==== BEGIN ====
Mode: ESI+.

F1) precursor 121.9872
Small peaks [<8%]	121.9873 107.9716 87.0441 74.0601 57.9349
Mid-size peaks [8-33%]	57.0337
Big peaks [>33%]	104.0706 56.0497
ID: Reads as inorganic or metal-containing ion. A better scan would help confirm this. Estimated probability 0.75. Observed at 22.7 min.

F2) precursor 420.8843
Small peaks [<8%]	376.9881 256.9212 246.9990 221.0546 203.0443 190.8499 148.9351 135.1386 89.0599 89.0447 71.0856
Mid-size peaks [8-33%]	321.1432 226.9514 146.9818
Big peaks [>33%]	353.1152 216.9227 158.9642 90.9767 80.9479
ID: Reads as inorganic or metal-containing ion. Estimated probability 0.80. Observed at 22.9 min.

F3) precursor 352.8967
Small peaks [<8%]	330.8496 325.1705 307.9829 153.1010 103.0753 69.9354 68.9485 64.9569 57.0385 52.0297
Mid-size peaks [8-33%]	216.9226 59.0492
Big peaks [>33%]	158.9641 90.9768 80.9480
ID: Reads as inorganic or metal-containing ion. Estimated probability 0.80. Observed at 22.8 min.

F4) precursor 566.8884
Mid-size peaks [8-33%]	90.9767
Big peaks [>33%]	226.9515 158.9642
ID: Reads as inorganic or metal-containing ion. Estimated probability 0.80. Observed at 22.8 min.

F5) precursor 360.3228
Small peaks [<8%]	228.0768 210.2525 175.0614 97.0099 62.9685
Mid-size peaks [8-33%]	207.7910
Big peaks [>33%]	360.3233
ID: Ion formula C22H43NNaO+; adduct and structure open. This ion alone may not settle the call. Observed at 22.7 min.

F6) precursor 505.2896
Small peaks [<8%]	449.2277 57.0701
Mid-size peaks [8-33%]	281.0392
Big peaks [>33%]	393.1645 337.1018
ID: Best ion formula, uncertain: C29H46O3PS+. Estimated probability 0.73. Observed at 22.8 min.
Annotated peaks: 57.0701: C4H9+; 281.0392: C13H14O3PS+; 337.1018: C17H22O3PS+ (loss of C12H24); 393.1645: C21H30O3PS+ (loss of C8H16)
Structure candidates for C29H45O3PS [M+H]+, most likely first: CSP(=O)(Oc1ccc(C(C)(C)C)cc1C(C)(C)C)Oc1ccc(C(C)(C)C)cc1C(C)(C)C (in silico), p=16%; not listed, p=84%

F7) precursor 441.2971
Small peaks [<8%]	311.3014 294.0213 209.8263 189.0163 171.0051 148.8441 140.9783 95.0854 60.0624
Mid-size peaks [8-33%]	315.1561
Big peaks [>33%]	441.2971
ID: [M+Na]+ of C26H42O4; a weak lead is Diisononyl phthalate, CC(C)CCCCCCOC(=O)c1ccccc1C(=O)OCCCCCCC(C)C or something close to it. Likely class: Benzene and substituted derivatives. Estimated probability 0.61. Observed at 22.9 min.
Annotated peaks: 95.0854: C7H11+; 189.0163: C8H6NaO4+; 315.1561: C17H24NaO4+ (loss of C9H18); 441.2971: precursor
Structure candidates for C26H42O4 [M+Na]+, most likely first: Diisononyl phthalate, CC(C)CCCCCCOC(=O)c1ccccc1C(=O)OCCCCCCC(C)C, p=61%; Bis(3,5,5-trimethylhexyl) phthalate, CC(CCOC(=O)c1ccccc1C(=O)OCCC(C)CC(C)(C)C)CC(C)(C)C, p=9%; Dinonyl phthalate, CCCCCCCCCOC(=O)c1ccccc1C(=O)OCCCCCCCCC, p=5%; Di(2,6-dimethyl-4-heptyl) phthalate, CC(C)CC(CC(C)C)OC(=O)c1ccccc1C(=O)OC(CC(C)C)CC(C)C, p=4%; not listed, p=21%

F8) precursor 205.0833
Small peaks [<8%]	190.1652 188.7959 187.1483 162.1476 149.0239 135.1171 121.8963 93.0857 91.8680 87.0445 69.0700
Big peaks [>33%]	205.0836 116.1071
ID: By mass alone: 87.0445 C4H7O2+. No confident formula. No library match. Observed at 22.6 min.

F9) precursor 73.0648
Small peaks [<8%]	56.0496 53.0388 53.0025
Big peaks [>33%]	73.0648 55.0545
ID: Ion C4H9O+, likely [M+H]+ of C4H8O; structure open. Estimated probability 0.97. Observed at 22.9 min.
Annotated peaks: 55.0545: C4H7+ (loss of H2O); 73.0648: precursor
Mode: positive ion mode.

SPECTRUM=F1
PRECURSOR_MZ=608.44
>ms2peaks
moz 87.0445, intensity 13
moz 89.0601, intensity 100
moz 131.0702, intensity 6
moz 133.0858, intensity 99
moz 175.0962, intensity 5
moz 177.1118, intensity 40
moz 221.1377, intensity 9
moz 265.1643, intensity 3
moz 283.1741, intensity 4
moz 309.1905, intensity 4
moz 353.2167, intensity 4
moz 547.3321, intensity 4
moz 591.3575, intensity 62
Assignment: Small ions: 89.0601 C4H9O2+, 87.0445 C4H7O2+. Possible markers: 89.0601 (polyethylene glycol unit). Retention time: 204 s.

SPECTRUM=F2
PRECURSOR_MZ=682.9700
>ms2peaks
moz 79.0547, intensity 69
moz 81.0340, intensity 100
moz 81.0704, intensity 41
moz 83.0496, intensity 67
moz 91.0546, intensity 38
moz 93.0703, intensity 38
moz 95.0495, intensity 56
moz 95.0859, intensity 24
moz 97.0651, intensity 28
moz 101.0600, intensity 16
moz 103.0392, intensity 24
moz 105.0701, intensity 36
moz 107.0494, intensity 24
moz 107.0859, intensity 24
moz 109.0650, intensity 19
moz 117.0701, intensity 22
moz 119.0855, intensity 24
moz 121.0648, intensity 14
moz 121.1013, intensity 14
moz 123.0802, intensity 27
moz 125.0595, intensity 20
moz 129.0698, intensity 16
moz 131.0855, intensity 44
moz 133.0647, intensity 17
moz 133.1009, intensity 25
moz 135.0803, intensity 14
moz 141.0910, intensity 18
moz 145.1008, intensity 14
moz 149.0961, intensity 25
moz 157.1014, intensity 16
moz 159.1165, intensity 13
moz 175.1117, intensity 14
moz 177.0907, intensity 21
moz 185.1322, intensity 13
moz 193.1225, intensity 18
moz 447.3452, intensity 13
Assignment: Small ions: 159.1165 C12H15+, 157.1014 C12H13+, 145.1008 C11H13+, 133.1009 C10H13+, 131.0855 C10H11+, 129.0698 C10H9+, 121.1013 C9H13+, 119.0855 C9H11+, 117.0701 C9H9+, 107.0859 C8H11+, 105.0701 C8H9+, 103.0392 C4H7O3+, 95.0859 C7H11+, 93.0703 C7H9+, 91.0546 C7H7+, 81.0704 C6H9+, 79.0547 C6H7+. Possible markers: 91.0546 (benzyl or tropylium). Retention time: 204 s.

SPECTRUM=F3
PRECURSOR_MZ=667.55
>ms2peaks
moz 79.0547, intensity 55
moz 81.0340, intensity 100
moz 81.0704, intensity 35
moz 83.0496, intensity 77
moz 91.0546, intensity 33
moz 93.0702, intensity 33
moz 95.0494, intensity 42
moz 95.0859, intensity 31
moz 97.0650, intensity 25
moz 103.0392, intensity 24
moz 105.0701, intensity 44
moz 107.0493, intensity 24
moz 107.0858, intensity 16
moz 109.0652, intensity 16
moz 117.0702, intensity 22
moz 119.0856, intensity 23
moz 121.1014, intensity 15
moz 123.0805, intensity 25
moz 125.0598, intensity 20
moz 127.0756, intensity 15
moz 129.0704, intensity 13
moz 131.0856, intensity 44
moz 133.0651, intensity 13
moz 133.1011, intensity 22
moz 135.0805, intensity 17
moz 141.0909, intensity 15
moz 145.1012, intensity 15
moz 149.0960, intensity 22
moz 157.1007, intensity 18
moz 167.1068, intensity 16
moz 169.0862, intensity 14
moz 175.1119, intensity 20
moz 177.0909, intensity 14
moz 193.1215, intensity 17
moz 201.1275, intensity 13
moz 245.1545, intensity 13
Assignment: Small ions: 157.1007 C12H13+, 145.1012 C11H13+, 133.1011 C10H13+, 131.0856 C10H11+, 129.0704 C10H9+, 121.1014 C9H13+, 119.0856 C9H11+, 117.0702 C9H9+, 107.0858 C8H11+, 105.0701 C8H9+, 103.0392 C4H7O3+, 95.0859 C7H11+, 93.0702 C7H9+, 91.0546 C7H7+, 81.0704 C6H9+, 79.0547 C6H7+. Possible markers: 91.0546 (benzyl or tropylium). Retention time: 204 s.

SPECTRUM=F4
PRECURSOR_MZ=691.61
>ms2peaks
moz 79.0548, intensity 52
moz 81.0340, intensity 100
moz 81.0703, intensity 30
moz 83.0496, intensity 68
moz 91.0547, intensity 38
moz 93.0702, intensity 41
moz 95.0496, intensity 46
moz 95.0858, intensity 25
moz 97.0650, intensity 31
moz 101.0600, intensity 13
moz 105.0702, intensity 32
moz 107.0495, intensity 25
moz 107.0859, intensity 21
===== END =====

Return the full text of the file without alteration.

Mode: ESI+.

F1) precursor 121.9872
Small peaks [<8%]	121.9873 107.9716 87.0441 74.0601 57.9349
Mid-size peaks [8-33%]	57.0337
Big peaks [>33%]	104.0706 56.0497
ID: Reads as inorganic or metal-containing ion. A better scan would help confirm this. Estimated probability 0.75. Observed at 22.7 min.

F2) precursor 420.8843
Small peaks [<8%]	376.9881 256.9212 246.9990 221.0546 203.0443 190.8499 148.9351 135.1386 89.0599 89.0447 71.0856
Mid-size peaks [8-33%]	321.1432 226.9514 146.9818
Big peaks [>33%]	353.1152 216.9227 158.9642 90.9767 80.9479
ID: Reads as inorganic or metal-containing ion. Estimated probability 0.80. Observed at 22.9 min.

F3) precursor 352.8967
Small peaks [<8%]	330.8496 325.1705 307.9829 153.1010 103.0753 69.9354 68.9485 64.9569 57.0385 52.0297
Mid-size peaks [8-33%]	216.9226 59.0492
Big peaks [>33%]	158.9641 90.9768 80.9480
ID: Reads as inorganic or metal-containing ion. Estimated probability 0.80. Observed at 22.8 min.

F4) precursor 566.8884
Mid-size peaks [8-33%]	90.9767
Big peaks [>33%]	226.9515 158.9642
ID: Reads as inorganic or metal-containing ion. Estimated probability 0.80. Observed at 22.8 min.

F5) precursor 360.3228
Small peaks [<8%]	228.0768 210.2525 175.0614 97.0099 62.9685
Mid-size peaks [8-33%]	207.7910
Big peaks [>33%]	360.3233
ID: Ion formula C22H43NNaO+; adduct and structure open. This ion alone may not settle the call. Observed at 22.7 min.

F6) precursor 505.2896
Small peaks [<8%]	449.2277 57.0701
Mid-size peaks [8-33%]	281.0392
Big peaks [>33%]	393.1645 337.1018
ID: Best ion formula, uncertain: C29H46O3PS+. Estimated probability 0.73. Observed at 22.8 min.
Annotated peaks: 57.0701: C4H9+; 281.0392: C13H14O3PS+; 337.1018: C17H22O3PS+ (loss of C12H24); 393.1645: C21H30O3PS+ (loss of C8H16)
Structure candidates for C29H45O3PS [M+H]+, most likely first: CSP(=O)(Oc1ccc(C(C)(C)C)cc1C(C)(C)C)Oc1ccc(C(C)(C)C)cc1C(C)(C)C (in silico), p=16%; not listed, p=84%

F7) precursor 441.2971
Small peaks [<8%]	311.3014 294.0213 209.8263 189.0163 171.0051 148.8441 140.9783 95.0854 60.0624
Mid-size peaks [8-33%]	315.1561
Big peaks [>33%]	441.2971
ID: [M+Na]+ of C26H42O4; a weak lead is Diisononyl phthalate, CC(C)CCCCCCOC(=O)c1ccccc1C(=O)OCCCCCCC(C)C or something close to it. Likely class: Benzene and substituted derivatives. Estimated probability 0.61. Observed at 22.9 min.
Annotated peaks: 95.0854: C7H11+; 189.0163: C8H6NaO4+; 315.1561: C17H24NaO4+ (loss of C9H18); 441.2971: precursor
Structure candidates for C26H42O4 [M+Na]+, most likely first: Diisononyl phthalate, CC(C)CCCCCCOC(=O)c1ccccc1C(=O)OCCCCCCC(C)C, p=61%; Bis(3,5,5-trimethylhexyl) phthalate, CC(CCOC(=O)c1ccccc1C(=O)OCCC(C)CC(C)(C)C)CC(C)(C)C, p=9%; Dinonyl phthalate, CCCCCCCCCOC(=O)c1ccccc1C(=O)OCCCCCCCCC, p=5%; Di(2,6-dimethyl-4-heptyl) phthalate, CC(C)CC(CC(C)C)OC(=O)c1ccccc1C(=O)OC(CC(C)C)CC(C)C, p=4%; not listed, p=21%

F8) precursor 205.0833
Small peaks [<8%]	190.1652 188.7959 187.1483 162.1476 149.0239 135.1171 121.8963 93.0857 91.8680 87.0445 69.0700
Big peaks [>33%]	205.0836 116.1071
ID: By mass alone: 87.0445 C4H7O2+. No confident formula. No library match. Observed at 22.6 min.

F9) precursor 73.0648
Small peaks [<8%]	56.0496 53.0388 53.0025
Big peaks [>33%]	73.0648 55.0545
ID: Ion C4H9O+, likely [M+H]+ of C4H8O; structure open. Estimated probability 0.97. Observed at 22.9 min.
Annotated peaks: 55.0545: C4H7+ (loss of H2O); 73.0648: precursor
Mode: positive ion mode.

SPECTRUM=F1
PRECURSOR_MZ=608.44
>ms2peaks
moz 87.0445, intensity 13
moz 89.0601, intensity 100
moz 131.0702, intensity 6
moz 133.0858, intensity 99
moz 175.0962, intensity 5
moz 177.1118, intensity 40
moz 221.1377, intensity 9
moz 265.1643, intensity 3
moz 283.1741, intensity 4
moz 309.1905, intensity 4
moz 353.2167, intensity 4
moz 547.3321, intensity 4
moz 591.3575, intensity 62
Assignment: Small ions: 89.0601 C4H9O2+, 87.0445 C4H7O2+. Possible markers: 89.0601 (polyethylene glycol unit). Retention time: 204 s.

SPECTRUM=F2
PRECURSOR_MZ=682.9700
>ms2peaks
moz 79.0547, intensity 69
moz 81.0340, intensity 100
moz 81.0704, intensity 41
moz 83.0496, intensity 67
moz 91.0546, intensity 38
moz 93.0703, intensity 38
moz 95.0495, intensity 56
moz 95.0859, intensity 24
moz 97.0651, intensity 28
moz 101.0600, intensity 16
moz 103.0392, intensity 24
moz 105.0701, intensity 36
moz 107.0494, intensity 24
moz 107.0859, intensity 24
moz 109.0650, intensity 19
moz 117.0701, intensity 22
moz 119.0855, intensity 24
moz 121.0648, intensity 14
moz 121.1013, intensity 14
moz 123.0802, intensity 27
moz 125.0595, intensity 20
moz 129.0698, intensity 16
moz 131.0855, intensity 44
moz 133.0647, intensity 17
moz 133.1009, intensity 25
moz 135.0803, intensity 14
moz 141.0910, intensity 18
moz 145.1008, intensity 14
moz 149.0961, intensity 25
moz 157.1014, intensity 16
moz 159.1165, intensity 13
moz 175.1117, intensity 14
moz 177.0907, intensity 21
moz 185.1322, intensity 13
moz 193.1225, intensity 18
moz 447.3452, intensity 13
Assignment: Small ions: 159.1165 C12H15+, 157.1014 C12H13+, 145.1008 C11H13+, 133.1009 C10H13+, 131.0855 C10H11+, 129.0698 C10H9+, 121.1013 C9H13+, 119.0855 C9H11+, 117.0701 C9H9+, 107.0859 C8H11+, 105.0701 C8H9+, 103.0392 C4H7O3+, 95.0859 C7H11+, 93.0703 C7H9+, 91.0546 C7H7+, 81.0704 C6H9+, 79.0547 C6H7+. Possible markers: 91.0546 (benzyl or tropylium). Retention time: 204 s.

SPECTRUM=F3
PRECURSOR_MZ=667.55
>ms2peaks
moz 79.0547, intensity 55
moz 81.0340, intensity 100
moz 81.0704, intensity 35
moz 83.0496, intensity 77
moz 91.0546, intensity 33
moz 93.0702, intensity 33
moz 95.0494, intensity 42
moz 95.0859, intensity 31
moz 97.0650, intensity 25
moz 103.0392, intensity 24
moz 105.0701, intensity 44
moz 107.0493, intensity 24
moz 107.0858, intensity 16
moz 109.0652, intensity 16
moz 117.0702, intensity 22
moz 119.0856, intensity 23
moz 121.1014, intensity 15
moz 123.0805, intensity 25
moz 125.0598, intensity 20
moz 127.0756, intensity 15
moz 129.0704, intensity 13
moz 131.0856, intensity 44
moz 133.0651, intensity 13
moz 133.1011, intensity 22
moz 135.0805, intensity 17
moz 141.0909, intensity 15
moz 145.1012, intensity 15
moz 149.0960, intensity 22
moz 157.1007, intensity 18
moz 167.1068, intensity 16
moz 169.0862, intensity 14
moz 175.1119, intensity 20
moz 177.0909, intensity 14
moz 193.1215, intensity 17
moz 201.1275, intensity 13
moz 245.1545, intensity 13
Assignment: Small ions: 157.1007 C12H13+, 145.1012 C11H13+, 133.1011 C10H13+, 131.0856 C10H11+, 129.0704 C10H9+, 121.1014 C9H13+, 119.0856 C9H11+, 117.0702 C9H9+, 107.0858 C8H11+, 105.0701 C8H9+, 103.0392 C4H7O3+, 95.0859 C7H11+, 93.0702 C7H9+, 91.0546 C7H7+, 81.0704 C6H9+, 79.0547 C6H7+. Possible markers: 91.0546 (benzyl or tropylium). Retention time: 204 s.

SPECTRUM=F4
PRECURSOR_MZ=691.61
>ms2peaks
moz 79.0548, intensity 52
moz 81.0340, intensity 100
moz 81.0703, intensity 30
moz 83.0496, intensity 68
moz 91.0547, intensity 38
moz 93.0702, intensity 41
moz 95.0496, intensity 46
moz 95.0858, intensity 25
moz 97.0650, intensity 31
moz 101.0600, intensity 13
moz 105.0702, intensity 32
moz 107.0495, intensity 25
moz 107.0859, intensity 21